Cars, electric-donkeys and the death of our islands
Santorini is a unique island that draws vast numbers of tourists from all over the world. Its white washed buildings hug the cliffs of the Caldera and its sunsets are truly awe-inspiring. Looking out across the Aegean as the sun drops in to the sea, you could almost be in a pastel-shaded paradise.
Sadly, somewhere not far behind you, the loud thrum of a single-cylinder quad-bike shatters the peace as it tears through Oia. It is then followed by an even louder, and more annoying pitch of a moped engine starved of oil for the past three summers. It’s like a rowdy group of drunk flies caught in a empty can of baked beans. Ugh. Time to leave and head back to my hotel that backs conveniently on to a road. A rather busy road. One that feels great when you’re tearing down it at maximum revs in your single-speed 125cc. Best keep the hotel windows closed then, and ramp up the A/C that chills the sweat on your balls.
Leaving the hotel means getting a local bus (god forbid), or a taxi. Through the tiny, almost single carriageway of Oia’s main road, busses heading in both directions will occasionally meet. When they do, chaos ensues. One driver will have to back up. Behind each bus sits ten or more taxis with over-perspiring drivers and lobster-faced passengers. The Highway Code in Santorini must read something like ‘If you encounter traffic, the best remedy is the repeatedly press your horn until the situation resolves itself naturally.’ It rarely does. The meter meters' on and boosts the economy further.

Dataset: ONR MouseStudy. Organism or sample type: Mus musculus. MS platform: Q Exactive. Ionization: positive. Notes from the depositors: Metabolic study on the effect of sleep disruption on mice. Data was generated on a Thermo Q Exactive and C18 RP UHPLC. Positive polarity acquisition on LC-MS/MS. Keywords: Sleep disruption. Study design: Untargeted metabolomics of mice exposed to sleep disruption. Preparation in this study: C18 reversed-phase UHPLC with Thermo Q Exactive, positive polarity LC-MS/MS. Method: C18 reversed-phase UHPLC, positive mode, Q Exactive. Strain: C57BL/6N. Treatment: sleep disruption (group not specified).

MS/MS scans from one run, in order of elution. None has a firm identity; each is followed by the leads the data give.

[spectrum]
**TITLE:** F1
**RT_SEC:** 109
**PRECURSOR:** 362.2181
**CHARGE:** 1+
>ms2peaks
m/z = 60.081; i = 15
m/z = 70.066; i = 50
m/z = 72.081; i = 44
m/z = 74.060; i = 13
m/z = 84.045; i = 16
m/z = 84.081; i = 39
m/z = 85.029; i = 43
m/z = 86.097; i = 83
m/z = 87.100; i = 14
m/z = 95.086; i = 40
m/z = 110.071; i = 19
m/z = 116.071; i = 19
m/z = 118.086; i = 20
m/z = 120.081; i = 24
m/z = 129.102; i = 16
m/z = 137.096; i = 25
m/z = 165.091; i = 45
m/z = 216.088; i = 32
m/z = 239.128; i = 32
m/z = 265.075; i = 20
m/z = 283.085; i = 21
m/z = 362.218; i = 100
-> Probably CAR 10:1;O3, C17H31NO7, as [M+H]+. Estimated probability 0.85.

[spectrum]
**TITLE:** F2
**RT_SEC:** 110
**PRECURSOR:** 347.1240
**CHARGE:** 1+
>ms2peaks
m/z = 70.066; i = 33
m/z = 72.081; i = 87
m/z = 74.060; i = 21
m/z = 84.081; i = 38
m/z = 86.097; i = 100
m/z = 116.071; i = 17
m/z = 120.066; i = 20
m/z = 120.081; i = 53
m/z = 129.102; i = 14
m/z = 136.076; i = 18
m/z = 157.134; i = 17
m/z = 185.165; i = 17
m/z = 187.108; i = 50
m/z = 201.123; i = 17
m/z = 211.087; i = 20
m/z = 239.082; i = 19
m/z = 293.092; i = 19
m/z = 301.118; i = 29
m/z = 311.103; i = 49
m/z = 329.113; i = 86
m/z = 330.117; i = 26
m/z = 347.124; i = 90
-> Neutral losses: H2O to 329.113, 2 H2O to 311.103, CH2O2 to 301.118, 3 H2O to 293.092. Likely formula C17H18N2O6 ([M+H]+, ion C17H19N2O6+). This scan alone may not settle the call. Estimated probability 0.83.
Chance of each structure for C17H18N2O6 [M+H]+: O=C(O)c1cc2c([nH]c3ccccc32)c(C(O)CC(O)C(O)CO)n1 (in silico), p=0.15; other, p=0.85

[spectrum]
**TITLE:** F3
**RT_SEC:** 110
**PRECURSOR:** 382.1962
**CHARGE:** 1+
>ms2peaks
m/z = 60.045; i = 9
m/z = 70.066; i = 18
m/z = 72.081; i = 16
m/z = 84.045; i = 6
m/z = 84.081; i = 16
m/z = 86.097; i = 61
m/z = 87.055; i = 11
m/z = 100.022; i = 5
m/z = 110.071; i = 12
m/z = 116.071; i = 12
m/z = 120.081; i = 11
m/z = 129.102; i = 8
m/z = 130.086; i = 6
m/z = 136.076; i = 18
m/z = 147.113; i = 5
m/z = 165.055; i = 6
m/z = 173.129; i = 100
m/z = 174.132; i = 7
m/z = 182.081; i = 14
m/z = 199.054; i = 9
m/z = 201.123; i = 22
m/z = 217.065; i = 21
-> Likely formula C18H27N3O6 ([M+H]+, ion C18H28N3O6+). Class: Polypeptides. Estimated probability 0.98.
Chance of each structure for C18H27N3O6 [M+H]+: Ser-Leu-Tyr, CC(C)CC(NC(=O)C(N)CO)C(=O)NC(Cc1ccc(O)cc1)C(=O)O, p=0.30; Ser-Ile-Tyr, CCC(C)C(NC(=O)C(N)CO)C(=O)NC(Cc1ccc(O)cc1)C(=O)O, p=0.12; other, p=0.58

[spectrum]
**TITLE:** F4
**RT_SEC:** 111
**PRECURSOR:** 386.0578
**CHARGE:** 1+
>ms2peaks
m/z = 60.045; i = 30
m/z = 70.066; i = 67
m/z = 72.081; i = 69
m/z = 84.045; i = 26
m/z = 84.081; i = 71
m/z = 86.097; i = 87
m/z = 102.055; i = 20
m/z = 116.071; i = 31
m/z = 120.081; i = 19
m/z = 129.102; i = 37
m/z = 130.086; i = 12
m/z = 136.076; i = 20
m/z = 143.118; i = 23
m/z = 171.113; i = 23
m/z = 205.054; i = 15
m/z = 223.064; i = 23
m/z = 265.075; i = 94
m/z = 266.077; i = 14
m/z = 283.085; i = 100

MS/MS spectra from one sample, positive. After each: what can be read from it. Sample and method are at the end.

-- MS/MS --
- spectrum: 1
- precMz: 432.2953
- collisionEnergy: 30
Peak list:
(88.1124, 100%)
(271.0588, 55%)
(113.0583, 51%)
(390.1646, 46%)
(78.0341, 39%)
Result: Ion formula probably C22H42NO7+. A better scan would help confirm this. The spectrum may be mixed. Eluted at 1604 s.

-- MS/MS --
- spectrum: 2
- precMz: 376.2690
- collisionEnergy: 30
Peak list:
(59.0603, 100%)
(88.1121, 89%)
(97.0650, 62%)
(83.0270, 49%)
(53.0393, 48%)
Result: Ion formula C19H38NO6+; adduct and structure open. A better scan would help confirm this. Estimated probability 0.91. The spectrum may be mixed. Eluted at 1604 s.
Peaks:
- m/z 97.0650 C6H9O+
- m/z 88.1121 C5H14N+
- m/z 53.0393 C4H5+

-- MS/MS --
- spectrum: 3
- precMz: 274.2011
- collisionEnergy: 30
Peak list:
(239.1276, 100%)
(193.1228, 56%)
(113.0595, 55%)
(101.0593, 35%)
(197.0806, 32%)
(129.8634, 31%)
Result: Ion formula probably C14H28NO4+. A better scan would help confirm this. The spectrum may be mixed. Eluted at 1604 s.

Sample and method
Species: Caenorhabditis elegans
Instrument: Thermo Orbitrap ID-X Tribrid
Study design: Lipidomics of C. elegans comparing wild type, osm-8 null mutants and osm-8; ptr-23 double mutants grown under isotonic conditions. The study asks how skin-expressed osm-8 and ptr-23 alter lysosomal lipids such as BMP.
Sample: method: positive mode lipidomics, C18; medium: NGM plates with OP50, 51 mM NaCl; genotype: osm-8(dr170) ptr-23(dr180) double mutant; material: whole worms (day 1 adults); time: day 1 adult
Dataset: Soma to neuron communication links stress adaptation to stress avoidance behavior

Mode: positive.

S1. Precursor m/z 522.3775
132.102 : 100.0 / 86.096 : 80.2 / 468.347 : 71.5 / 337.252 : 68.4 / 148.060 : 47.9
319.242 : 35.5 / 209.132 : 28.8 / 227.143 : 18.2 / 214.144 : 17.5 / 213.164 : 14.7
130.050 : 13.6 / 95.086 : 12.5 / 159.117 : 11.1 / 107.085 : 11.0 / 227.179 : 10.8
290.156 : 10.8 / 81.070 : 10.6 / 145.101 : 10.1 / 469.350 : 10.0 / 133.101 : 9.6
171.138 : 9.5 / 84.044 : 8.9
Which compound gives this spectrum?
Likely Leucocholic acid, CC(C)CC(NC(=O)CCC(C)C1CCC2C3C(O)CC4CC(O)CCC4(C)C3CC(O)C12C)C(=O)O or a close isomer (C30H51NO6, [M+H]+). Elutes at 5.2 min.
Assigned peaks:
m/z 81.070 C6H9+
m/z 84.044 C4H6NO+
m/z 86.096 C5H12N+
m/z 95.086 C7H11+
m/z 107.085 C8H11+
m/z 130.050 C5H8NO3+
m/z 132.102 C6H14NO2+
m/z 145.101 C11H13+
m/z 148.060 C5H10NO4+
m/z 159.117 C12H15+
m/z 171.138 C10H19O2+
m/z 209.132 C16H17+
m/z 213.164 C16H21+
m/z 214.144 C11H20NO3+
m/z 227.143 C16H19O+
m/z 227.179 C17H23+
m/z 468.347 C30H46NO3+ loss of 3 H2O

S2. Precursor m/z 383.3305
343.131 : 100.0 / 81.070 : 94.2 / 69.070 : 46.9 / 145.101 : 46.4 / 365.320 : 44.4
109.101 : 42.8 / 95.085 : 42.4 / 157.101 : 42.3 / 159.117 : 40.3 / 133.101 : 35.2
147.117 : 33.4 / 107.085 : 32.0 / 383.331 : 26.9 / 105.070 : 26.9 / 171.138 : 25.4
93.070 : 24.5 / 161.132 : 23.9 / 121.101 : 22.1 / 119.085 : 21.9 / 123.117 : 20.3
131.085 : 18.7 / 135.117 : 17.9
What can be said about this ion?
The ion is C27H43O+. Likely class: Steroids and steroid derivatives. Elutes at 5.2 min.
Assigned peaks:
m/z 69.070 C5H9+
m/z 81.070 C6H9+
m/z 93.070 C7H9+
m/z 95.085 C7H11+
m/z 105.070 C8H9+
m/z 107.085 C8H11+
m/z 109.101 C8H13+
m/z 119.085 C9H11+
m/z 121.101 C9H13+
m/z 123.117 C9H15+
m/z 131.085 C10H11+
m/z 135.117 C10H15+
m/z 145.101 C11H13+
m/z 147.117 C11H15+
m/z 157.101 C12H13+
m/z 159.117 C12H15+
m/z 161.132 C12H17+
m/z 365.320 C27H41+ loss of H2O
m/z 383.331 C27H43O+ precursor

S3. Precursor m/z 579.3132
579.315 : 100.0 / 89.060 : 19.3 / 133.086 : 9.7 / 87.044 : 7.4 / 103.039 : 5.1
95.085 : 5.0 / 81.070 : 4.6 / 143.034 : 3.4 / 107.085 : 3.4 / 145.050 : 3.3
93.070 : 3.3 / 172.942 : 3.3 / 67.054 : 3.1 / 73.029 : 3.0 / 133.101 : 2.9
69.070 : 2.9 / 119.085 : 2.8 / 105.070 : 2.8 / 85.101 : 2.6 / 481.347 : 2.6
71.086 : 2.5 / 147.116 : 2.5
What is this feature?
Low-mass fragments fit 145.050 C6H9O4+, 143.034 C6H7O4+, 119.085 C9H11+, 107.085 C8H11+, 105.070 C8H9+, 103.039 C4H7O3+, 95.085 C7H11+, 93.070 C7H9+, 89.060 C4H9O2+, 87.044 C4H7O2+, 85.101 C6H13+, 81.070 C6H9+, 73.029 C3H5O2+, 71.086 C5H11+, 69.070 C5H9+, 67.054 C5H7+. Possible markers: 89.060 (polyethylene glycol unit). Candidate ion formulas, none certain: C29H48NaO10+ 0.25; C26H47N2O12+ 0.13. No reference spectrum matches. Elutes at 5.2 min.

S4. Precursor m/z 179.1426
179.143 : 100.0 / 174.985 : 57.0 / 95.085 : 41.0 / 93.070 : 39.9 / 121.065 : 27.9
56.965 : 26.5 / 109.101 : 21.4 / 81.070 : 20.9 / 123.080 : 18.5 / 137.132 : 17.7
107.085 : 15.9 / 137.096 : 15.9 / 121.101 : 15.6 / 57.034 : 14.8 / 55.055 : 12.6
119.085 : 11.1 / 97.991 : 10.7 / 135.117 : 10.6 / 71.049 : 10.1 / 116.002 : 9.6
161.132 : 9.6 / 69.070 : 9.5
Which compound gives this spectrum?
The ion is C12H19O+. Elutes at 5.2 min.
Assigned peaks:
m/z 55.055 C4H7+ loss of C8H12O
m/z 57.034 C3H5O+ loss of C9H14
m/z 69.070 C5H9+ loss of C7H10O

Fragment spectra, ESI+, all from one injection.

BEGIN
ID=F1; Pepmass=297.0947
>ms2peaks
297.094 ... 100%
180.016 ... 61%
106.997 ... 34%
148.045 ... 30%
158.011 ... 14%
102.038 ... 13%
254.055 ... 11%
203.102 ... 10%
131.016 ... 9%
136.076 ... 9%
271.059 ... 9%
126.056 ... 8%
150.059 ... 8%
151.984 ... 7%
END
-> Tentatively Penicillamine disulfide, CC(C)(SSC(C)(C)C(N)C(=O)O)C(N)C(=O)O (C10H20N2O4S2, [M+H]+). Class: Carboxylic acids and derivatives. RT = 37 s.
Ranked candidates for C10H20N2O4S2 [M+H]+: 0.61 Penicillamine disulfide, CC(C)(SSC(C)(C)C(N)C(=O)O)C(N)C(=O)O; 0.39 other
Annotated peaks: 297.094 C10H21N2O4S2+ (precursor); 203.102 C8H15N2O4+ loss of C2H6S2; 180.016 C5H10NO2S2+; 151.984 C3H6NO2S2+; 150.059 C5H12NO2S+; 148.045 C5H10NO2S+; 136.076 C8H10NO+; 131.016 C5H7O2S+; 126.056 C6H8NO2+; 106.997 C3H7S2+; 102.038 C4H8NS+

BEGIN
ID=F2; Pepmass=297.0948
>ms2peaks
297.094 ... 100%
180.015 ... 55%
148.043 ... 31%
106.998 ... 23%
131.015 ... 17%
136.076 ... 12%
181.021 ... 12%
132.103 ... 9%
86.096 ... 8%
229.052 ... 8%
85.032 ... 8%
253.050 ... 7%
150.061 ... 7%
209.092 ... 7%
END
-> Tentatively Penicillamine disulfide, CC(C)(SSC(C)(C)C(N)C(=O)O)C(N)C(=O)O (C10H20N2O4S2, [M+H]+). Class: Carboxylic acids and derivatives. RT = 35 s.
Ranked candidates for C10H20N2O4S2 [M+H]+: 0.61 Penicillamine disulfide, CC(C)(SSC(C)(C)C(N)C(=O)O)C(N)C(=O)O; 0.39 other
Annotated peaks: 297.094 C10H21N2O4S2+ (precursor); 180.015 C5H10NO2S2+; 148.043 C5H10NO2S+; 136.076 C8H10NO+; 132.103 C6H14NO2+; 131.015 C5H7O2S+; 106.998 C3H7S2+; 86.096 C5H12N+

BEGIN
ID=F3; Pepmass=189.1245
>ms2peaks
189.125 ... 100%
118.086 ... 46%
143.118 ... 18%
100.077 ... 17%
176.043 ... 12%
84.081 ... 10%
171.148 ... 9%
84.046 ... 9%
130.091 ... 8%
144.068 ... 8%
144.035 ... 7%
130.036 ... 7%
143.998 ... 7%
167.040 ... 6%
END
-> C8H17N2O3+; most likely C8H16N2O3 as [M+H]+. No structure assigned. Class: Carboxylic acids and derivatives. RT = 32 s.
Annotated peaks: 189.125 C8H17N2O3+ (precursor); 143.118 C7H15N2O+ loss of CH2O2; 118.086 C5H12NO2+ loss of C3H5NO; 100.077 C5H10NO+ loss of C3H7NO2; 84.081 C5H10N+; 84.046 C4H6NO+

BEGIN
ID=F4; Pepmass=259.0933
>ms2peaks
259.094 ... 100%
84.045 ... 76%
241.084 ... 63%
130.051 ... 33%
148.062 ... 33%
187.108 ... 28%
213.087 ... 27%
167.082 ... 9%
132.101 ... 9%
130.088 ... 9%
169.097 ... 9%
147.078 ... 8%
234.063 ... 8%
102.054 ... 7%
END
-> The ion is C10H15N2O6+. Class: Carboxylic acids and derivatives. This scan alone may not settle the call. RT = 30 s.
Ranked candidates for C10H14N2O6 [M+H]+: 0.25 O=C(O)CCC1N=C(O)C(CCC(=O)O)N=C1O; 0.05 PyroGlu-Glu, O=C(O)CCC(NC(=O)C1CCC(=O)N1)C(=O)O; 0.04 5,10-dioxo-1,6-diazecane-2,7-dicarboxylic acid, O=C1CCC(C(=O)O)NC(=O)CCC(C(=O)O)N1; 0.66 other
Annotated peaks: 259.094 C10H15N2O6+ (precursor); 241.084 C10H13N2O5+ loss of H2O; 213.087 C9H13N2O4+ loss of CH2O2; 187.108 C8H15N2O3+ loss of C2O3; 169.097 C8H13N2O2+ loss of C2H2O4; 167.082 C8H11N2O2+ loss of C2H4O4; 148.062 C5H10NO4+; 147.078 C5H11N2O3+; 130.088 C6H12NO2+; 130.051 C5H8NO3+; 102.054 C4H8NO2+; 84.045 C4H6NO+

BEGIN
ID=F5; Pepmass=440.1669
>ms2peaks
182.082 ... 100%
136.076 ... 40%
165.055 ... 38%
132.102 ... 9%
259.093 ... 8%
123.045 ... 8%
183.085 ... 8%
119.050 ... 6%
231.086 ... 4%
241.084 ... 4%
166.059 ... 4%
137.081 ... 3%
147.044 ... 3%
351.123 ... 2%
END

Suffice to say, it’s not at all peaceful in Oia. I can see why ATVs make up the bulk of tourist rentals. You can simply mount the pavement, swerve around the annoying tourists (I'm not one, obviously) and head off on whatever side of the road seems the most clear at the time.
What on earth have we done? We have destroyed the beauty of such an island with a combustion engine, thats what. Well, several thousand combustion engines to be precise. Some sit rotting away, abandoned, at the sides of roads. Most just idle in traffic all day. From the airport to our hotel, a 25 minute drive, we pass three gas stations. In total there are twelve on the island. Twelve. An island of only 35 square miles. How’s that for a postcard view.
I ignore all this and immerse myself in the local traditions. I scoff the freshest seafood I’ve ever eaten and I decide to ride a donkey a small but treacherous distance. The five euros paid help keep local trade alive and well, the donkeys fed and in business. However, the glances I receive from other tourists almost make me cry. By the end of my five or six-minute ride down steep-stairs, I feel as if I have smothered a kitten in front of its siblings. I walk away, throughly ashamed of myself and stinking of donkey-piss.
What I should have done is hired a sixteen-seater minibus for two people and had it sat idling away in a never-ending line of other idling diesel engines. Yes, that would have been nicer to the world, suffocate the donkeys with fumes by all means, but don’t even think about mounting one to support local trade and have a zero-emission journey. Unless methane counts, obviously.
Now, hurry along to your taxi, your hour-long traffic adventure awaits, but don’t worry, your cruise ship won’t leave without you, its been sitting just off the coast idling away all day keeping your cabin nice and cool for when you return. In fact, whilst your stuck in traffic, get your binoculars out and you might almost be able to see your ship. That’s the one, just over there through the haze and smog.
Electric cars will hopefully change some of this. Electric cruise ships would also certainly help. Electric donkeys? Why not?